“Never go on trips with anyone you do not love.” – Ernest Hemmingway

Let’s take that as read, eh. I was told a similar thing by a green-dreadlocked girl once, right as she handed over two tabs of acid. They were my first. She made me promise to share the experience with someone I cared for and trusted. I didn’t. I took it with a friend who would have given his eye teeth to screw my girlfriend at the time, and wouldn’t have taken a moments pause before he got to business. I knew this, but it was still a good trip anyway. I’m a believer in the right approach to psychoactive drugs. You take them by the horns and let them know who’s boss. It’s that, or they ride you like a whipped horse.

I’ve never had a bad trip, LSD-wise. My brain is wired for it, I guess. So, maybe Ernest got things wrong? Or was he referring to something else? Hemmingway was a Colonial, animal-butchering, ape. Acid can’t have ever wormed into that brain. It would have been a waste. Electric Convulsive Therapy, yeah, but not acid. Choose your poison, I suppose…

He didn’t mean acid. Obviously.

I’ve been on plenty of trips (physical) with people. I’ve mapped igneous features in Arran in the pissing rain, honeymooned in Madeira, holidayed in Marrakech, and slept rough in a wood outside of Colchester. They all share a common feature: considering the company,  I’d have enjoyed them better on my own.

Marrakech is a hot place full of rags and dust. I was thirty two. It’s hard to get booze, easy to get hashish, and even easier to be arrested or run over. I bought booze from a man who delivered it to me in the Riad in brown paper bags at three times the UK price. I’ve made less covert drug deals. I drank it all on the roof terrace, under the stars. My companion moaned about the temperature of her beer and about why I wasn’t a go-getter. Even drunk on holiday, she’d cut right to the bone about some shit she saw as changeable in me. More booze; an easy, dependable plan. She always went down to bed early, leaving me up there watching meteorites coming out over the Northern Sahara and thinking of ways to put her on the plane and stay forever. Or maybe bury her out there in the desert where even the sidewinders wouldn’t find her.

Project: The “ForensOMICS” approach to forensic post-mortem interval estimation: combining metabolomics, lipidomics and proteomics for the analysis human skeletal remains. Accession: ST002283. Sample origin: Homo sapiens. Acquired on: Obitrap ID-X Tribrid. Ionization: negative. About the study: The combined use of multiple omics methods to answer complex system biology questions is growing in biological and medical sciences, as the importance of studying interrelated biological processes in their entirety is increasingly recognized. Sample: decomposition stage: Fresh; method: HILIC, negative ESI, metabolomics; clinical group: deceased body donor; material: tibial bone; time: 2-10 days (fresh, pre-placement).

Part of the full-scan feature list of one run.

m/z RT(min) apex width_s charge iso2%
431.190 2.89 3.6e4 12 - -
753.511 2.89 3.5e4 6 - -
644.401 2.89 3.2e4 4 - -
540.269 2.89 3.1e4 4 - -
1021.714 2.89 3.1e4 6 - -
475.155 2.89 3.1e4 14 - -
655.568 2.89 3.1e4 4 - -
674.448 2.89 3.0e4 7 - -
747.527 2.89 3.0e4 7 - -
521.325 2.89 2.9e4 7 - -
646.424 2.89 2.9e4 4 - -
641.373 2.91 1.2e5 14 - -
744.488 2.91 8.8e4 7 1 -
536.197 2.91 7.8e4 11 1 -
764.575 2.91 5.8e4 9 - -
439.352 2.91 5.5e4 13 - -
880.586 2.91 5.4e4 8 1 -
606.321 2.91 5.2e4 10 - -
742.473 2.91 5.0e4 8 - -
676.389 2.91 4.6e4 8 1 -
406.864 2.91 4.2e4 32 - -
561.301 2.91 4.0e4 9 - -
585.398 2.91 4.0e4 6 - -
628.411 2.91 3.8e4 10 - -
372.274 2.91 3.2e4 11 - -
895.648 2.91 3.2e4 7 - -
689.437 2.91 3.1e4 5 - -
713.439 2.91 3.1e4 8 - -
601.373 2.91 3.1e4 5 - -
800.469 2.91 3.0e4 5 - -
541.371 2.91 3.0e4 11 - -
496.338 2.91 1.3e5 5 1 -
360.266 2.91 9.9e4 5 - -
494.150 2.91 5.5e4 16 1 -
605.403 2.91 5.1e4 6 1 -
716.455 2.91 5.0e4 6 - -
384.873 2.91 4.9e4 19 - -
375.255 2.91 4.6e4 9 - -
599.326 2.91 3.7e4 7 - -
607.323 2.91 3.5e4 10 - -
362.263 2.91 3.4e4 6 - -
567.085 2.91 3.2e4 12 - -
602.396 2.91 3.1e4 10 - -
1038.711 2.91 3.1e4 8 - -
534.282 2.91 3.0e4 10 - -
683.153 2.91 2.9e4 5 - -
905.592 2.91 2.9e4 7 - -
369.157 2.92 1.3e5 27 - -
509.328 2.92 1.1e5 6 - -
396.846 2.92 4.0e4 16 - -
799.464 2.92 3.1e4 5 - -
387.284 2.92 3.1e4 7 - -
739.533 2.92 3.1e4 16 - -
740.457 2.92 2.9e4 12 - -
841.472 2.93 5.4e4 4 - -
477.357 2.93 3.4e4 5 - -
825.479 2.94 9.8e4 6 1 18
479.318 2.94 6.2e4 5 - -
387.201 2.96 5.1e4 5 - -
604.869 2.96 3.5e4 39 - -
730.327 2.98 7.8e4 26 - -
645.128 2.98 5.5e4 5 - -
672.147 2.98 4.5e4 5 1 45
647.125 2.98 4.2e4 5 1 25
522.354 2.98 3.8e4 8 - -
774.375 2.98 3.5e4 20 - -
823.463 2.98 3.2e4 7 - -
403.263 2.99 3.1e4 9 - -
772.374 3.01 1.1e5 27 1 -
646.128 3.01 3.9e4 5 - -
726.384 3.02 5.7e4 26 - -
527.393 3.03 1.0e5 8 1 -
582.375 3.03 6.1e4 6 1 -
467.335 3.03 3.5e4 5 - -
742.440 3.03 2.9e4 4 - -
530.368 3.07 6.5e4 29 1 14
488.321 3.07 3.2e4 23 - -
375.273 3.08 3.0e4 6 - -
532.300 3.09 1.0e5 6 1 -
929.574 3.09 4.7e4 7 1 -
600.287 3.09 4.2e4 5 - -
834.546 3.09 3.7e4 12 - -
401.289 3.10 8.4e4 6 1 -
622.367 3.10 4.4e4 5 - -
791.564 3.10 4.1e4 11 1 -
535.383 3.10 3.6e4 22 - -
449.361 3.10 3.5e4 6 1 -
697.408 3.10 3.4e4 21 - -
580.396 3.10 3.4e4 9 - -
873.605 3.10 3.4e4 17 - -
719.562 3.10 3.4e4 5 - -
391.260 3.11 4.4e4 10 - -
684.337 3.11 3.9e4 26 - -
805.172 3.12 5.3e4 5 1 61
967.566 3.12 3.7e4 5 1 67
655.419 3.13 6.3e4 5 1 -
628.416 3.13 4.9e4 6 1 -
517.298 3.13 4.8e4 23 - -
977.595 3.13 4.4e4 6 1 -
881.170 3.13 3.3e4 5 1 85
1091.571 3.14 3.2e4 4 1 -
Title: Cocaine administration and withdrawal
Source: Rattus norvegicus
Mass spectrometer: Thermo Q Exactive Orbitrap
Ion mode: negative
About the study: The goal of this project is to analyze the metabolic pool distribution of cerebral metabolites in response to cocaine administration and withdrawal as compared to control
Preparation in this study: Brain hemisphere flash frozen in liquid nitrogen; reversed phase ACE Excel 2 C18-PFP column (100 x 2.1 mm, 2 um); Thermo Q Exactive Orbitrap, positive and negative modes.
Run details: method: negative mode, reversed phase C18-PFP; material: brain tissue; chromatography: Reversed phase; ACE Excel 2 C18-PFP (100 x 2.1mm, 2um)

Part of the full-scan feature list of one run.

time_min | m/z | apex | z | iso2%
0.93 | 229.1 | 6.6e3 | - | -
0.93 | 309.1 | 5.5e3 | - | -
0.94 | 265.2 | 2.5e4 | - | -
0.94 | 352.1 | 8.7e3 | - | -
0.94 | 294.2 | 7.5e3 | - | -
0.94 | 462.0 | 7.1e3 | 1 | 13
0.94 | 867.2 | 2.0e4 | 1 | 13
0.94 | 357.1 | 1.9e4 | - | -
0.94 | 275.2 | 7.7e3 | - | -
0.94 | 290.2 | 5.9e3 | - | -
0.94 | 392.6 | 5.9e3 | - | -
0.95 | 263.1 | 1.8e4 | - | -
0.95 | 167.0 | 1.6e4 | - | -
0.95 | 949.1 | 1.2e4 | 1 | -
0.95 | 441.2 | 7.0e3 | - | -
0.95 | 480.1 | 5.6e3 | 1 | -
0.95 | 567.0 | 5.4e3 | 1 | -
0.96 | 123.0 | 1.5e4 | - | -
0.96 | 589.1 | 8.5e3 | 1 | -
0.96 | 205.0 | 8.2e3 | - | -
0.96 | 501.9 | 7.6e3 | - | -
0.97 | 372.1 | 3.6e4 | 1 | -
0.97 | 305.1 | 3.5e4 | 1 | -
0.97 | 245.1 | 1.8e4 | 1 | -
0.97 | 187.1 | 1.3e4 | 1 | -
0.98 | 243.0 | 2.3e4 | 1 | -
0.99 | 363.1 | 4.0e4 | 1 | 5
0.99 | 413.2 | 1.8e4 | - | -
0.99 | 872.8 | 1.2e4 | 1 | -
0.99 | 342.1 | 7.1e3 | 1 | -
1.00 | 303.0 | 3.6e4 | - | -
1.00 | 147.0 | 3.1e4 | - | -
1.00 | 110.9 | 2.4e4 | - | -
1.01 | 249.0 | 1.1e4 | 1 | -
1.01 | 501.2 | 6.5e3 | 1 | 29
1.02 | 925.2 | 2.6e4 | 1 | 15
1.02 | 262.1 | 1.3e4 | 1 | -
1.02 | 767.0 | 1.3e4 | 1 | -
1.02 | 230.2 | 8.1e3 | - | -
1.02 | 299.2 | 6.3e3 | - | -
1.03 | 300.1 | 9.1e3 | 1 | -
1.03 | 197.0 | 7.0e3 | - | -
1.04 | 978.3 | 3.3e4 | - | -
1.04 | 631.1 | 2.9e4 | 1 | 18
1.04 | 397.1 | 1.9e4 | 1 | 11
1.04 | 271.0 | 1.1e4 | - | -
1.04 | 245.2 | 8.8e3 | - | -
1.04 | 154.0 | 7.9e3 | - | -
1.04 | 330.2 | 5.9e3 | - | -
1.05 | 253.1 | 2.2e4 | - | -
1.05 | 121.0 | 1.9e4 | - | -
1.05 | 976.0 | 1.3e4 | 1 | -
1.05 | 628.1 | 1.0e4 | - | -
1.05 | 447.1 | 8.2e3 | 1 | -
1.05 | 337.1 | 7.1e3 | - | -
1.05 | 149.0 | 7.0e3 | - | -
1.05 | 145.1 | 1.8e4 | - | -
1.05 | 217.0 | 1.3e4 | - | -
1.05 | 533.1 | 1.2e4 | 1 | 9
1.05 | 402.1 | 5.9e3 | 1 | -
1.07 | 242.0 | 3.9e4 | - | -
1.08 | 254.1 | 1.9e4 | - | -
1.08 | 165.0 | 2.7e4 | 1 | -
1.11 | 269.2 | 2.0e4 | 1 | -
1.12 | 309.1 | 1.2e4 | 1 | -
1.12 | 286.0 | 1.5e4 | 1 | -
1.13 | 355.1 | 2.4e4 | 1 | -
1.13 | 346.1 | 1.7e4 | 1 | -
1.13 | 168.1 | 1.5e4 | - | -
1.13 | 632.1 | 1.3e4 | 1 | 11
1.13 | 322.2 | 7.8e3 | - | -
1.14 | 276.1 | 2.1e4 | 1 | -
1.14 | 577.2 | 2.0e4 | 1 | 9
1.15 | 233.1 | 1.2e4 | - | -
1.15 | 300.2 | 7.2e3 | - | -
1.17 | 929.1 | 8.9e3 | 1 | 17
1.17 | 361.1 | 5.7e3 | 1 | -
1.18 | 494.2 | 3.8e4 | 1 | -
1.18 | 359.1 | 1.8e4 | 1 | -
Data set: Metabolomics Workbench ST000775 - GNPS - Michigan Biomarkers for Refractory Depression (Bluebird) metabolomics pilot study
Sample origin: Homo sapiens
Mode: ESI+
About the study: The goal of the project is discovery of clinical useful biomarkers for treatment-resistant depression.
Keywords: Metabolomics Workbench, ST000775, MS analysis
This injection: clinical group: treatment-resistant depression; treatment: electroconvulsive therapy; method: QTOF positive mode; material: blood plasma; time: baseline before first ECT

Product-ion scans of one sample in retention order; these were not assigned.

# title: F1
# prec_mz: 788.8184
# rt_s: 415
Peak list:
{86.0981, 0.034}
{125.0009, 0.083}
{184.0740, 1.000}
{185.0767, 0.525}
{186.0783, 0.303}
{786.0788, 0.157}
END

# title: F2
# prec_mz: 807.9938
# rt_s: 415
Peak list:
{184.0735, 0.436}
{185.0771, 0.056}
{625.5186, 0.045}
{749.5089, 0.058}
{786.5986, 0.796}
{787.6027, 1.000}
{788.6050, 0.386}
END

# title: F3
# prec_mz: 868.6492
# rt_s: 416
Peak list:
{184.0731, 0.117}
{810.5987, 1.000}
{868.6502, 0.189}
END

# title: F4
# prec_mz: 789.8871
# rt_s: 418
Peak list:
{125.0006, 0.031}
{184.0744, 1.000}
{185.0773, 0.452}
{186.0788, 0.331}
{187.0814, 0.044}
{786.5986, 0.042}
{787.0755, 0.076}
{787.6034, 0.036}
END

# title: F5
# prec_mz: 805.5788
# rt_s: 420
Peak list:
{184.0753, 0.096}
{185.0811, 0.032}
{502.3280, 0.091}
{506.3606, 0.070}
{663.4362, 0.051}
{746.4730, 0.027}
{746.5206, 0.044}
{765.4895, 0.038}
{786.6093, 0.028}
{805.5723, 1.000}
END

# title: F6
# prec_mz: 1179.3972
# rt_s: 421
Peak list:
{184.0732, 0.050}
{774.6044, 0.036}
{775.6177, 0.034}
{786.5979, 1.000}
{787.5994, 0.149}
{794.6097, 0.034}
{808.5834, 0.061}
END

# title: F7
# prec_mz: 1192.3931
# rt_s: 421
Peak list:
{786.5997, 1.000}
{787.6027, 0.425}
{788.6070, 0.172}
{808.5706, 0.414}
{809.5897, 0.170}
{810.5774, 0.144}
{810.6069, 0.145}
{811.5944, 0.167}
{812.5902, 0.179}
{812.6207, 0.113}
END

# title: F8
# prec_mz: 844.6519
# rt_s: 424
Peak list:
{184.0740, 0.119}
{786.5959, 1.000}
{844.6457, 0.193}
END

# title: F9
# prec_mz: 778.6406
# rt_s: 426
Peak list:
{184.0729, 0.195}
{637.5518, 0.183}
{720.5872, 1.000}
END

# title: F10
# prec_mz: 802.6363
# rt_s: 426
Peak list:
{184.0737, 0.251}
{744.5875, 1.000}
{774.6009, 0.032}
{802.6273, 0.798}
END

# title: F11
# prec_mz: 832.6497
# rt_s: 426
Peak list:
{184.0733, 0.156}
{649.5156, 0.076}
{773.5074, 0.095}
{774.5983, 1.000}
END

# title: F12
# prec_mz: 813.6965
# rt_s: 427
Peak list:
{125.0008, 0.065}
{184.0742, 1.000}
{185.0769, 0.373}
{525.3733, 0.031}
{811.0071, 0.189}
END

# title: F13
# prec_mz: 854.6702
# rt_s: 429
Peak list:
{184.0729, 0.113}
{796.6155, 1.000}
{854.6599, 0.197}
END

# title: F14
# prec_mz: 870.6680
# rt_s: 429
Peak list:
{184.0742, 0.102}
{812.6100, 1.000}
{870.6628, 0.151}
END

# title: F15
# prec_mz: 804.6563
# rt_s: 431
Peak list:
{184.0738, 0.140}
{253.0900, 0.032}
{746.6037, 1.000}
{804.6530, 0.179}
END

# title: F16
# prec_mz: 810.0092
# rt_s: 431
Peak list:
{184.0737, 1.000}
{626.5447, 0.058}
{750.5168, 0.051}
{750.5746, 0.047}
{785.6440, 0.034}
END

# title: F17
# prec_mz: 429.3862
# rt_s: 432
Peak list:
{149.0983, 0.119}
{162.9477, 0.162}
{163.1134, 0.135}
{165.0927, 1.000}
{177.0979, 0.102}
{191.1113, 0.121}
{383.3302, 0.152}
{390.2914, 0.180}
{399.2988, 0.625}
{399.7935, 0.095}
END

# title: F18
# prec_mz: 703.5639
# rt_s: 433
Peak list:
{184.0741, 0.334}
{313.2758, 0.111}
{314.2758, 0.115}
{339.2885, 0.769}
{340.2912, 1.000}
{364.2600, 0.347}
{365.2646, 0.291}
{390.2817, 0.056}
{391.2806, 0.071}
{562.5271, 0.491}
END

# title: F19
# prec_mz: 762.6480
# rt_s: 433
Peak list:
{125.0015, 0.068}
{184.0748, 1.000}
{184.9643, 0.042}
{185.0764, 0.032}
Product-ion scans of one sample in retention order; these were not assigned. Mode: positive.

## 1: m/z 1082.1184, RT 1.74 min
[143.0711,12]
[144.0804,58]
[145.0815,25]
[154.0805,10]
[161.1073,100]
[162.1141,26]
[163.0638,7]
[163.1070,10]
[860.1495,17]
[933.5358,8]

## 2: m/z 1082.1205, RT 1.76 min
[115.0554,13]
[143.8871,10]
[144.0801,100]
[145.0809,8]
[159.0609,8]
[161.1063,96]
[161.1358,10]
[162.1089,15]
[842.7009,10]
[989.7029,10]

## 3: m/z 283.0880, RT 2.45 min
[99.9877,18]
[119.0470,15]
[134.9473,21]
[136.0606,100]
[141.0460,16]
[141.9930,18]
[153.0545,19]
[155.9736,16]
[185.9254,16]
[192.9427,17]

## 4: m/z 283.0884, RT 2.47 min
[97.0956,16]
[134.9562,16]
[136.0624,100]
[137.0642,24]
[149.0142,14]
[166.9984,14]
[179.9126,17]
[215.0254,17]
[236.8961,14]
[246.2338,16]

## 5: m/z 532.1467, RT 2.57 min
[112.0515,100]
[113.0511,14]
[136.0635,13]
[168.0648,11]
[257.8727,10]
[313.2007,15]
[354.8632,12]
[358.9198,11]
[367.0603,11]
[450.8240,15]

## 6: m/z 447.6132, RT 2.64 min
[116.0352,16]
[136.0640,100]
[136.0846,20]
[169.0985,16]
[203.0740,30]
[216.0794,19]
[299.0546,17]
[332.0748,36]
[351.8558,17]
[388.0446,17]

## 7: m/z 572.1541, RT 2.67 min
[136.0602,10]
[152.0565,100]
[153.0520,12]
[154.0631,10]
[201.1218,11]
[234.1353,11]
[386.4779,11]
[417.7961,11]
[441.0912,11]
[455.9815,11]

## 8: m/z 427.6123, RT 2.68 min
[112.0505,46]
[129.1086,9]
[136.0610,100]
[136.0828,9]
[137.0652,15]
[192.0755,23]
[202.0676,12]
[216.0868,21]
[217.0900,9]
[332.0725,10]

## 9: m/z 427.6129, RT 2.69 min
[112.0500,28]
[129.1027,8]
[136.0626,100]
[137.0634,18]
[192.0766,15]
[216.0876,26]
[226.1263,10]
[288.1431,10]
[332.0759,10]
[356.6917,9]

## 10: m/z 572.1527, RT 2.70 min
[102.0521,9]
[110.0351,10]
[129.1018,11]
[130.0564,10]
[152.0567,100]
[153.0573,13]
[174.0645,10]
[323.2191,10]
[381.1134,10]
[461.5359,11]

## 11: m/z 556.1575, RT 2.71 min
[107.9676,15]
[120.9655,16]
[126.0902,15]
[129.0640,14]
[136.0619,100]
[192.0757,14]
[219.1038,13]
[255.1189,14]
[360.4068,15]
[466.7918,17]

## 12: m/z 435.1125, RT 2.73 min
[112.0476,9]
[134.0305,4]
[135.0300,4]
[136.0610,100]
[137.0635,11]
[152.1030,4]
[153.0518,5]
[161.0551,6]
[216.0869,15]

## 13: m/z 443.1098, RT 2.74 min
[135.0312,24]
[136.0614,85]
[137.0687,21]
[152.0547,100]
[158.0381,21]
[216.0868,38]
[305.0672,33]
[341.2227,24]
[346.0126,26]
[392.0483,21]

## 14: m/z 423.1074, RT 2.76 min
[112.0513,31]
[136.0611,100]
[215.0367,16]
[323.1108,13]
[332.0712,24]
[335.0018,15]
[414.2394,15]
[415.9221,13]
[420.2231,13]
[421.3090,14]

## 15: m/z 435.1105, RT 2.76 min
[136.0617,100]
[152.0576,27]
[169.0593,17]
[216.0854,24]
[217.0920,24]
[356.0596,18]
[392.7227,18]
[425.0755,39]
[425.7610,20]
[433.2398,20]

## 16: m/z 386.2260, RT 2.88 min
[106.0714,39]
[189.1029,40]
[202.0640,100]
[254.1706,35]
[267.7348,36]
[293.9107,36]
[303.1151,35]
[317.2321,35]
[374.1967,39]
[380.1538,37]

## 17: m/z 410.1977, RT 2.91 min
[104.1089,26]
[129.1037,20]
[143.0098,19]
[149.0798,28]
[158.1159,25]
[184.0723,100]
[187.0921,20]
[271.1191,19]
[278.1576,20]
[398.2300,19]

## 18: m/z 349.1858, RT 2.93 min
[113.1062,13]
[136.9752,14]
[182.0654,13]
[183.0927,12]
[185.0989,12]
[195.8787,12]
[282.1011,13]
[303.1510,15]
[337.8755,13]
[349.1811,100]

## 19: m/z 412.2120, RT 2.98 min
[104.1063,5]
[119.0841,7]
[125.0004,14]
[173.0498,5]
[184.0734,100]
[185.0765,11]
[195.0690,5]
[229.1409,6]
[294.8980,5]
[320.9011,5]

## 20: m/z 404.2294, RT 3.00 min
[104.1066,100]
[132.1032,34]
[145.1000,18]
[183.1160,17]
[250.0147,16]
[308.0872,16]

I got hit by a car doing about four miles an hour in a Souk in Marrakech. I had a bruised leg. The car lost a headlight. Nobody claimed. The place was perfect. It needed someone like me to appreciate those subtle differences that only mean something to people who want out of the drudging, failing, West. You don’t always have to fit in.

Early evenings I’d walk about the Medina hoping to be robbed. I went down all the darkest alleyways, got lost on purpose, moved entirely off the tourist circuit, wanting the thrill. Nothing. No-one even spoke to me. Groups of men would see me coming and move off inside of thick oak doors. I was easy prey, but then I’ve never seen the inside of a Morrocan prison. Some deterrents are better than a switchblade, or the prospect of a right hook from a fat, bald white man in shorts.

In the Jemaa el fna, boiled goats heads sat on dirty plates, steam and smoke cast thick clouds over the locals and the few tourists. Story Tellers told lies to wide-eyed boys. Dentists pulled at dark mouths with bent pliers. Pick-pockets moved in the crowds with quick hands and easy smiles. Twenty Watt bulbs rang in strings and tangled over the food stalls. High on a stool, I ate a dinner of small snails from a filthy bowl while the locals watched and laughed. I tipped him too much. The snails tasted like bits of rubber and they looked like fecal matter floating in a sewer. It was a shit meal, but a great night. She was back at the Riad.

At the airport as we left, she was frisked intimately by a female police officer. Right in front of everybody. Hand down the pants and fingers searching the private places. She looked uncomfortable for the first time I’d seen since we’d been together. Small joys and all that. Karma works in the most mysterious and wondrous ways, I’ve found.

I had the chance of a job out there – overseeing a few Riads – but never took it up. I’d be on my own, but eventually I’d meet someone and there’d be another journey into incompatibility, and mutual loathing. The end was always the same. So I stayed put. At night sometimes, I’d dream of acid companionship. Safest trip of all.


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